Driving home for Christmas? Here’s how you can keep your dog calm in the car


The presents are wrapped; the car is packed, and the festive playlist is ready to go. But the long-anticipated drive home for Christmas can be an entirely different experience if your dog hates to travel in the car. Like humans, dogs can suffer from motion sickness, which can mean that even a short journey can become a stressful trigger for them.

Here we share some simple tips to help ease any motion sickness or car related anxiety that your dog might be feeling, so you can get back to enjoying the drive together.

How to spot an anxious pet?

Just like humans, our puppy pals can experience anxiety when in new, unusual or triggering situations. It’s important to be aware of the symptoms of anxiety in dogs, so that you can properly identify how your dog’s feeling and offer appropriate solutions. Anxiety in dogs can look like excessive salivating, barking, howling, pacing or moving frantically inside the car, clawing to get out, and vomiting. While some dogs are fearful of the destination, others can be sensitive to the sound of being inside a car, or some might have experienced motion sickness in the past and are anticipating the bad feelings.

Get your dog used to travelling by car

The best way to help your dog overcome their travel anxiety is by slowly acclimating them to being in the car. Depending on the severity of your dog’s anxiety, gradually building up their tolerance to car journeys might mean spending time with them in the car with the engine turned off, a short trip to a nearby park or simply practicing getting in and out of the vehicle (with plenty of treats to reward calm behaviour).

Dog in car

Create a safe space for your pup

The Highway Code states that any animal travelling in a vehicle must be suitably restrained so they cannot distract you while you are driving or injure you or themselves if you stop quickly. Crating your dog during car journeys can help keep them safe and secure while travelling in the car and provide a safe space for them to call their own on longer trips. We recommend setting up a calming spot in the car with some familiar smells – such as an unwashed jumper, so they can pick up your scent even if you’re out of sight. You might also want to put their favourite toy or chew in the crate to occupy them during the trip.

If your dog’s anxiety is caused by their motion sickness, it might help your dog to face forward while travelling. You can do this by strapping them into the seat with a specially designed canine seatbelt. If you buckle your dog into the front passenger seat, position the seat as far as possible from the dashboard or disable the passenger air bag, which could pose a hazard to your dog. An airbag is only designed to provide protection for a human, and the cushioning is in the wrong place to protect our canine pals. When an airbag deploys it does so with so much force it can even crush a dog cage, so if you do seat your dog in the front passenger seat, even in a crate, ensure you move the seat as far back as possible and disable the airbag before setting off.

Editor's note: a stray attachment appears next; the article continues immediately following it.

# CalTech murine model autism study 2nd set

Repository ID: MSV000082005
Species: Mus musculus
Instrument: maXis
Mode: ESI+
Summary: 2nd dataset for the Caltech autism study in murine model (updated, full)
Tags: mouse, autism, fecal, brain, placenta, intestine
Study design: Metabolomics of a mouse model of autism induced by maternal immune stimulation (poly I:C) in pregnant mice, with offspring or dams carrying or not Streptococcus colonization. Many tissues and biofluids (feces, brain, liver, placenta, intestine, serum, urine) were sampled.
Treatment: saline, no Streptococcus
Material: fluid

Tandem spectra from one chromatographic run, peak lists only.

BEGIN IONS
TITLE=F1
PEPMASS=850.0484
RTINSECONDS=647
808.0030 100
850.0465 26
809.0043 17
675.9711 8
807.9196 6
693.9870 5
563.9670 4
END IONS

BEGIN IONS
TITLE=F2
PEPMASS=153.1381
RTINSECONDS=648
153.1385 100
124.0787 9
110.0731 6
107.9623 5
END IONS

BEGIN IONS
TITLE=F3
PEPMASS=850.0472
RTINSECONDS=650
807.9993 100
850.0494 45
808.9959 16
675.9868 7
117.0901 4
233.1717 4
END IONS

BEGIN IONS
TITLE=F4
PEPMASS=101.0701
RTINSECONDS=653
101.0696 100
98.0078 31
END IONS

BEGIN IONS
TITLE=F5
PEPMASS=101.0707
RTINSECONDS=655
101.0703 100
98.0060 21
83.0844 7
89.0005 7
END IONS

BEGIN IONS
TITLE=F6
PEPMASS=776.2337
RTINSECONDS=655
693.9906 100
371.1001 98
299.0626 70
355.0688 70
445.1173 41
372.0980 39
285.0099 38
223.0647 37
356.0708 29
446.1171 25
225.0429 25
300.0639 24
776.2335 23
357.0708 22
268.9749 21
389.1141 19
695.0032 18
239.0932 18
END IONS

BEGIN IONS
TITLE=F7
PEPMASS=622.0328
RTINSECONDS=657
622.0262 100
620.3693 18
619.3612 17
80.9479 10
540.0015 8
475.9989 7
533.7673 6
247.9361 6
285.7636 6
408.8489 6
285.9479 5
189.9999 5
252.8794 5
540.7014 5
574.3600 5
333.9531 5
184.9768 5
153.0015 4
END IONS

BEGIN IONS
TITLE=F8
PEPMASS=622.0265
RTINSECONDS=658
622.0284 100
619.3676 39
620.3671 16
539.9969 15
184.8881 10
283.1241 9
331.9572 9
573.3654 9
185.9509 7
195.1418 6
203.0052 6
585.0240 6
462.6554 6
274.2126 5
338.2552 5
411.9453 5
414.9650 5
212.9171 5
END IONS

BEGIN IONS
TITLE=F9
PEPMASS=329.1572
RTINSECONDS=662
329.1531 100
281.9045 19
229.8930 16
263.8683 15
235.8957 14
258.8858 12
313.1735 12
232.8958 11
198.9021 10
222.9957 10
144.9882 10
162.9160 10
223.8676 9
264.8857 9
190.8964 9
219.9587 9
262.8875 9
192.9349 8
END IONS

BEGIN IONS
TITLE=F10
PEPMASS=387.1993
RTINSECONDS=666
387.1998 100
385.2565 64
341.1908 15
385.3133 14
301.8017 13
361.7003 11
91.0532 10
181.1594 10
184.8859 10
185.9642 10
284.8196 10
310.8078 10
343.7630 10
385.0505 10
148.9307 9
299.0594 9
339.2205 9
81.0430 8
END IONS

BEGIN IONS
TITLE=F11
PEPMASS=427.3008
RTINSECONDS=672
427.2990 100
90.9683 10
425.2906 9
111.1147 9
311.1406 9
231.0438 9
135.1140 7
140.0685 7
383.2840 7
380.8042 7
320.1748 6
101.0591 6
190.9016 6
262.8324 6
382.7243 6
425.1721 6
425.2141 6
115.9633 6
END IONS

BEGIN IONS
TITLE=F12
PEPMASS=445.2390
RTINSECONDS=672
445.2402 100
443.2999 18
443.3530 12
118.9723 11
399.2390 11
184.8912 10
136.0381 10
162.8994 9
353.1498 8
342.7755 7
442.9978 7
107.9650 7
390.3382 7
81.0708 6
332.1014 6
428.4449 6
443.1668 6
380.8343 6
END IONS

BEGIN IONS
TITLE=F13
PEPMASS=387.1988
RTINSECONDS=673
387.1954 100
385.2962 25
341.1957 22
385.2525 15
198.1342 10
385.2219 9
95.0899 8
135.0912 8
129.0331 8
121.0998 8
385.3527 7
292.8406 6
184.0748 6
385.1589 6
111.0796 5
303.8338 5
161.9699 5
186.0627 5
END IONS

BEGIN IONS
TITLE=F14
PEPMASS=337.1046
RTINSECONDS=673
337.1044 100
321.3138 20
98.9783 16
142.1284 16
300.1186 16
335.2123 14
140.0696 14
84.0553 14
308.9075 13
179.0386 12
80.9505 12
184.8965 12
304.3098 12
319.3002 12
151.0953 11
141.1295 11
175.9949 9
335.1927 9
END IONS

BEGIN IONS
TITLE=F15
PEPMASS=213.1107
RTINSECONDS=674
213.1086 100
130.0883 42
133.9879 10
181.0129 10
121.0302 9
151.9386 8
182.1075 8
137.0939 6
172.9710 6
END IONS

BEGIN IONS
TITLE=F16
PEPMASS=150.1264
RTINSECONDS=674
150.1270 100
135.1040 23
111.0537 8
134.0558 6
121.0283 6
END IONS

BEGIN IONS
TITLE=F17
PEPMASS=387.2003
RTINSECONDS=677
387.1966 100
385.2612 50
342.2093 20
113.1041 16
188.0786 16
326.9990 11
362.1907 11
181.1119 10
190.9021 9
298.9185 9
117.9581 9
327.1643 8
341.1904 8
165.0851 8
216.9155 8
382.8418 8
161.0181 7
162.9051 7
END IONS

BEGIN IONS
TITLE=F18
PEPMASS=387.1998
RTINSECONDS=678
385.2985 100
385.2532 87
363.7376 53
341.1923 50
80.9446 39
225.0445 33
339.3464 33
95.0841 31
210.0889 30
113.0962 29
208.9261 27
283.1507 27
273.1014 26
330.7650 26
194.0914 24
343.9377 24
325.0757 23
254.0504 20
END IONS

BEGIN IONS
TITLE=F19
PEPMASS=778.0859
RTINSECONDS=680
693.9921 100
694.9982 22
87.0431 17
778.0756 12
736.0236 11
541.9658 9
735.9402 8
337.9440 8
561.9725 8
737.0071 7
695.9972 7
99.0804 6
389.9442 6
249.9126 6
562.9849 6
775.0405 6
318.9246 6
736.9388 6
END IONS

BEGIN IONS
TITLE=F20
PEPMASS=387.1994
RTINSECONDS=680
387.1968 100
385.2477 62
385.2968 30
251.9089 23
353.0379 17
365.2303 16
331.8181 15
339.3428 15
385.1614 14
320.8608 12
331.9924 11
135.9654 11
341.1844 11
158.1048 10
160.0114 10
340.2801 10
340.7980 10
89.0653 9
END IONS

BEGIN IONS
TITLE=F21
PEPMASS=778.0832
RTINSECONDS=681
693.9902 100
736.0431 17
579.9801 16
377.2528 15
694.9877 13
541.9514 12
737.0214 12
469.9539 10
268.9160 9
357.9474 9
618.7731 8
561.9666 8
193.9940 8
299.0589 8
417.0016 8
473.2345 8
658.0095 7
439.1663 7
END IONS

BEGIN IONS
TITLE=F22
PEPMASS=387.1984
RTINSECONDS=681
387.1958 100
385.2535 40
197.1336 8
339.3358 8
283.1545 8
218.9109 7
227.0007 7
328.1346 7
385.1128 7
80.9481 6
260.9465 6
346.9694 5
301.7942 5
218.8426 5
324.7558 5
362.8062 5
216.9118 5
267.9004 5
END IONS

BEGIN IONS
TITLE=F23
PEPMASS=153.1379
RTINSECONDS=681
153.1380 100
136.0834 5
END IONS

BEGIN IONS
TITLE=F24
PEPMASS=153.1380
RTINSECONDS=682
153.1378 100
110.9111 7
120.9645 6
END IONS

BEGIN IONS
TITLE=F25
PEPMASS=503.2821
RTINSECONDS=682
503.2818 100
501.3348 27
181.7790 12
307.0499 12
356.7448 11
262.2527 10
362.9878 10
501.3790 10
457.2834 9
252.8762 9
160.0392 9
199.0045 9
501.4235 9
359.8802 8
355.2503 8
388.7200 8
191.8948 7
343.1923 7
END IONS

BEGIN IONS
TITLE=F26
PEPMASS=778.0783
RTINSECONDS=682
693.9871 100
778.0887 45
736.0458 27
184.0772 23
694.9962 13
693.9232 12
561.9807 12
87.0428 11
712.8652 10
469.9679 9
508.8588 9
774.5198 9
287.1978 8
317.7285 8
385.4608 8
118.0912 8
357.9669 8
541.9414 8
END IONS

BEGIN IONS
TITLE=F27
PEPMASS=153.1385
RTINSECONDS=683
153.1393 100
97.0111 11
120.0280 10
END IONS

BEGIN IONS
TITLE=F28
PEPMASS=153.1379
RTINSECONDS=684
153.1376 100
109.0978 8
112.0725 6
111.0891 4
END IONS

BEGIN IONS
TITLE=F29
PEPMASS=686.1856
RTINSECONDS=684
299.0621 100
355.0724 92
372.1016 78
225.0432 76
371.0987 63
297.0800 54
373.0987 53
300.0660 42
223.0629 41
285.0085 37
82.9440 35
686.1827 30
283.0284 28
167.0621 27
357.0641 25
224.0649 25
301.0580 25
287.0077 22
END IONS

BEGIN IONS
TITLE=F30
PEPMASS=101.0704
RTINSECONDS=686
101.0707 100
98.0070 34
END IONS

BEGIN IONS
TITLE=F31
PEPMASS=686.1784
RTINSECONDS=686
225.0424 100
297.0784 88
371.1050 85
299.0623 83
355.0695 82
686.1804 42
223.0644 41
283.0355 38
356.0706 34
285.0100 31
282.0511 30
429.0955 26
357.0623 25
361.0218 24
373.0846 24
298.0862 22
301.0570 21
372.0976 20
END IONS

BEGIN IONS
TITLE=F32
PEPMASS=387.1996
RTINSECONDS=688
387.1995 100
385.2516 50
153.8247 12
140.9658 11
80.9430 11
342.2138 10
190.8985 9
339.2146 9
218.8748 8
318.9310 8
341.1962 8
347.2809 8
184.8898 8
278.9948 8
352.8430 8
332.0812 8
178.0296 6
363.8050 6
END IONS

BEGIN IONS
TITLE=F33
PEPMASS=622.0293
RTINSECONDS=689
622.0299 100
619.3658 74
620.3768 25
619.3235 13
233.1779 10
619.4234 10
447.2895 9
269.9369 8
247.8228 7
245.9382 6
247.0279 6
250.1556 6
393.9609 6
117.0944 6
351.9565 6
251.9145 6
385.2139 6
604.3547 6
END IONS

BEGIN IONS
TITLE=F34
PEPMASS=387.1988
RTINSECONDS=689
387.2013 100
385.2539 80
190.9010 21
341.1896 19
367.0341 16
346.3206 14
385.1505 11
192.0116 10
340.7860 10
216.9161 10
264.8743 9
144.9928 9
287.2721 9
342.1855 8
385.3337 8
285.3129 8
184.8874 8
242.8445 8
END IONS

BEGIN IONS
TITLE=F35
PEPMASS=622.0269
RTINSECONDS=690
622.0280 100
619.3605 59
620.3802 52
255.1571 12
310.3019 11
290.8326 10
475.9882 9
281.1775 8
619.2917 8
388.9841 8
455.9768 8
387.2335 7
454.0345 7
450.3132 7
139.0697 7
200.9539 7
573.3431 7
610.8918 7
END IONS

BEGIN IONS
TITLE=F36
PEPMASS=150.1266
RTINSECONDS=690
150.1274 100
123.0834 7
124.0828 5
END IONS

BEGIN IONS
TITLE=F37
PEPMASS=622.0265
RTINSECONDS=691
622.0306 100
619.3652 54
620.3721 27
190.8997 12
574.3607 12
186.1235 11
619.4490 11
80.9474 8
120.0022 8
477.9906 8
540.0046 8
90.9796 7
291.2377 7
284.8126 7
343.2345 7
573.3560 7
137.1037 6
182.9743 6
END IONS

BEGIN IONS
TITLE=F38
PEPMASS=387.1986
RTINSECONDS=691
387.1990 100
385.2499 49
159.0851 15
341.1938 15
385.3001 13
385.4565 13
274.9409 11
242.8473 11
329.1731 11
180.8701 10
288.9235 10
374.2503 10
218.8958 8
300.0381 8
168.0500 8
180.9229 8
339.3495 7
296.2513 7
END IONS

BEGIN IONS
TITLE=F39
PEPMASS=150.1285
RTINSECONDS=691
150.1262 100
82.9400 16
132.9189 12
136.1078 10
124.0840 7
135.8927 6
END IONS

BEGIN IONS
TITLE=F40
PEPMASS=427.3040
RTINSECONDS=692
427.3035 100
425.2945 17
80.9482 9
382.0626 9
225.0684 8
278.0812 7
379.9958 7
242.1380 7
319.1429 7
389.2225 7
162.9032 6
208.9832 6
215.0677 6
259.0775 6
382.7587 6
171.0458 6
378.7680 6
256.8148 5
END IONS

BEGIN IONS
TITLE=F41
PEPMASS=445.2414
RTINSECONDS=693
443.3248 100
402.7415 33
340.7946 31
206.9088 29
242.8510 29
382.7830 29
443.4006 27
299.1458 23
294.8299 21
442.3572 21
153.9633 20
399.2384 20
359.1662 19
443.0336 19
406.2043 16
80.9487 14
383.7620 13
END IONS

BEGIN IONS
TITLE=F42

Before you set off on your journey, take them on a long walk to tire them out. If your drive is considerably long, it might also be worth planning a stop in a safe place for them to get out and stretch their legs and relieve themselves. During the drive, lower the car windows a few inches to equalise the inside and outside air pressures. You might also consider withholding food until after you arrive at your destination, to reduce your dog's urge to vomit from car sickness.

Take steps to keep your dog as calm as possible

Dogs can pick up on your energy and if you’re calm, they have a better chance of staying calm too. Speak to them in a soft tone throughout the drive, or you can play classical music softly – which has been shown to help calm dogs in rescue centres, said the Scottish SPCA. You can find tried and tested songs for your road trip on the Classic FM website. For many dogs, the most important thing in their lives is us, so naturally our presence can exercise a calming superpower over our pets when they’re scared or stressed.

For extremely nervous dogs, it might be worth taking advantage of the many natural calming remedies available. With everything from Rescue Remedy to ADAPTIL Calm Transport Spray on the market, you might need to shop around to find the right product for your dog. There are a variety of products available, but the important thing is to begin administering it with plenty of time before your trip. Allowing your dog at least a month for the calming drops to build up in their system before your journey gives them a better chance of staying calm.

With these tips in mind, your drive home for Christmas should be centred around the joy of the season, instead of the contents of your dog’s stomach. From all of us here at Project Blu, we hope you have a wonderful holiday with your family and friends, and furry pals too.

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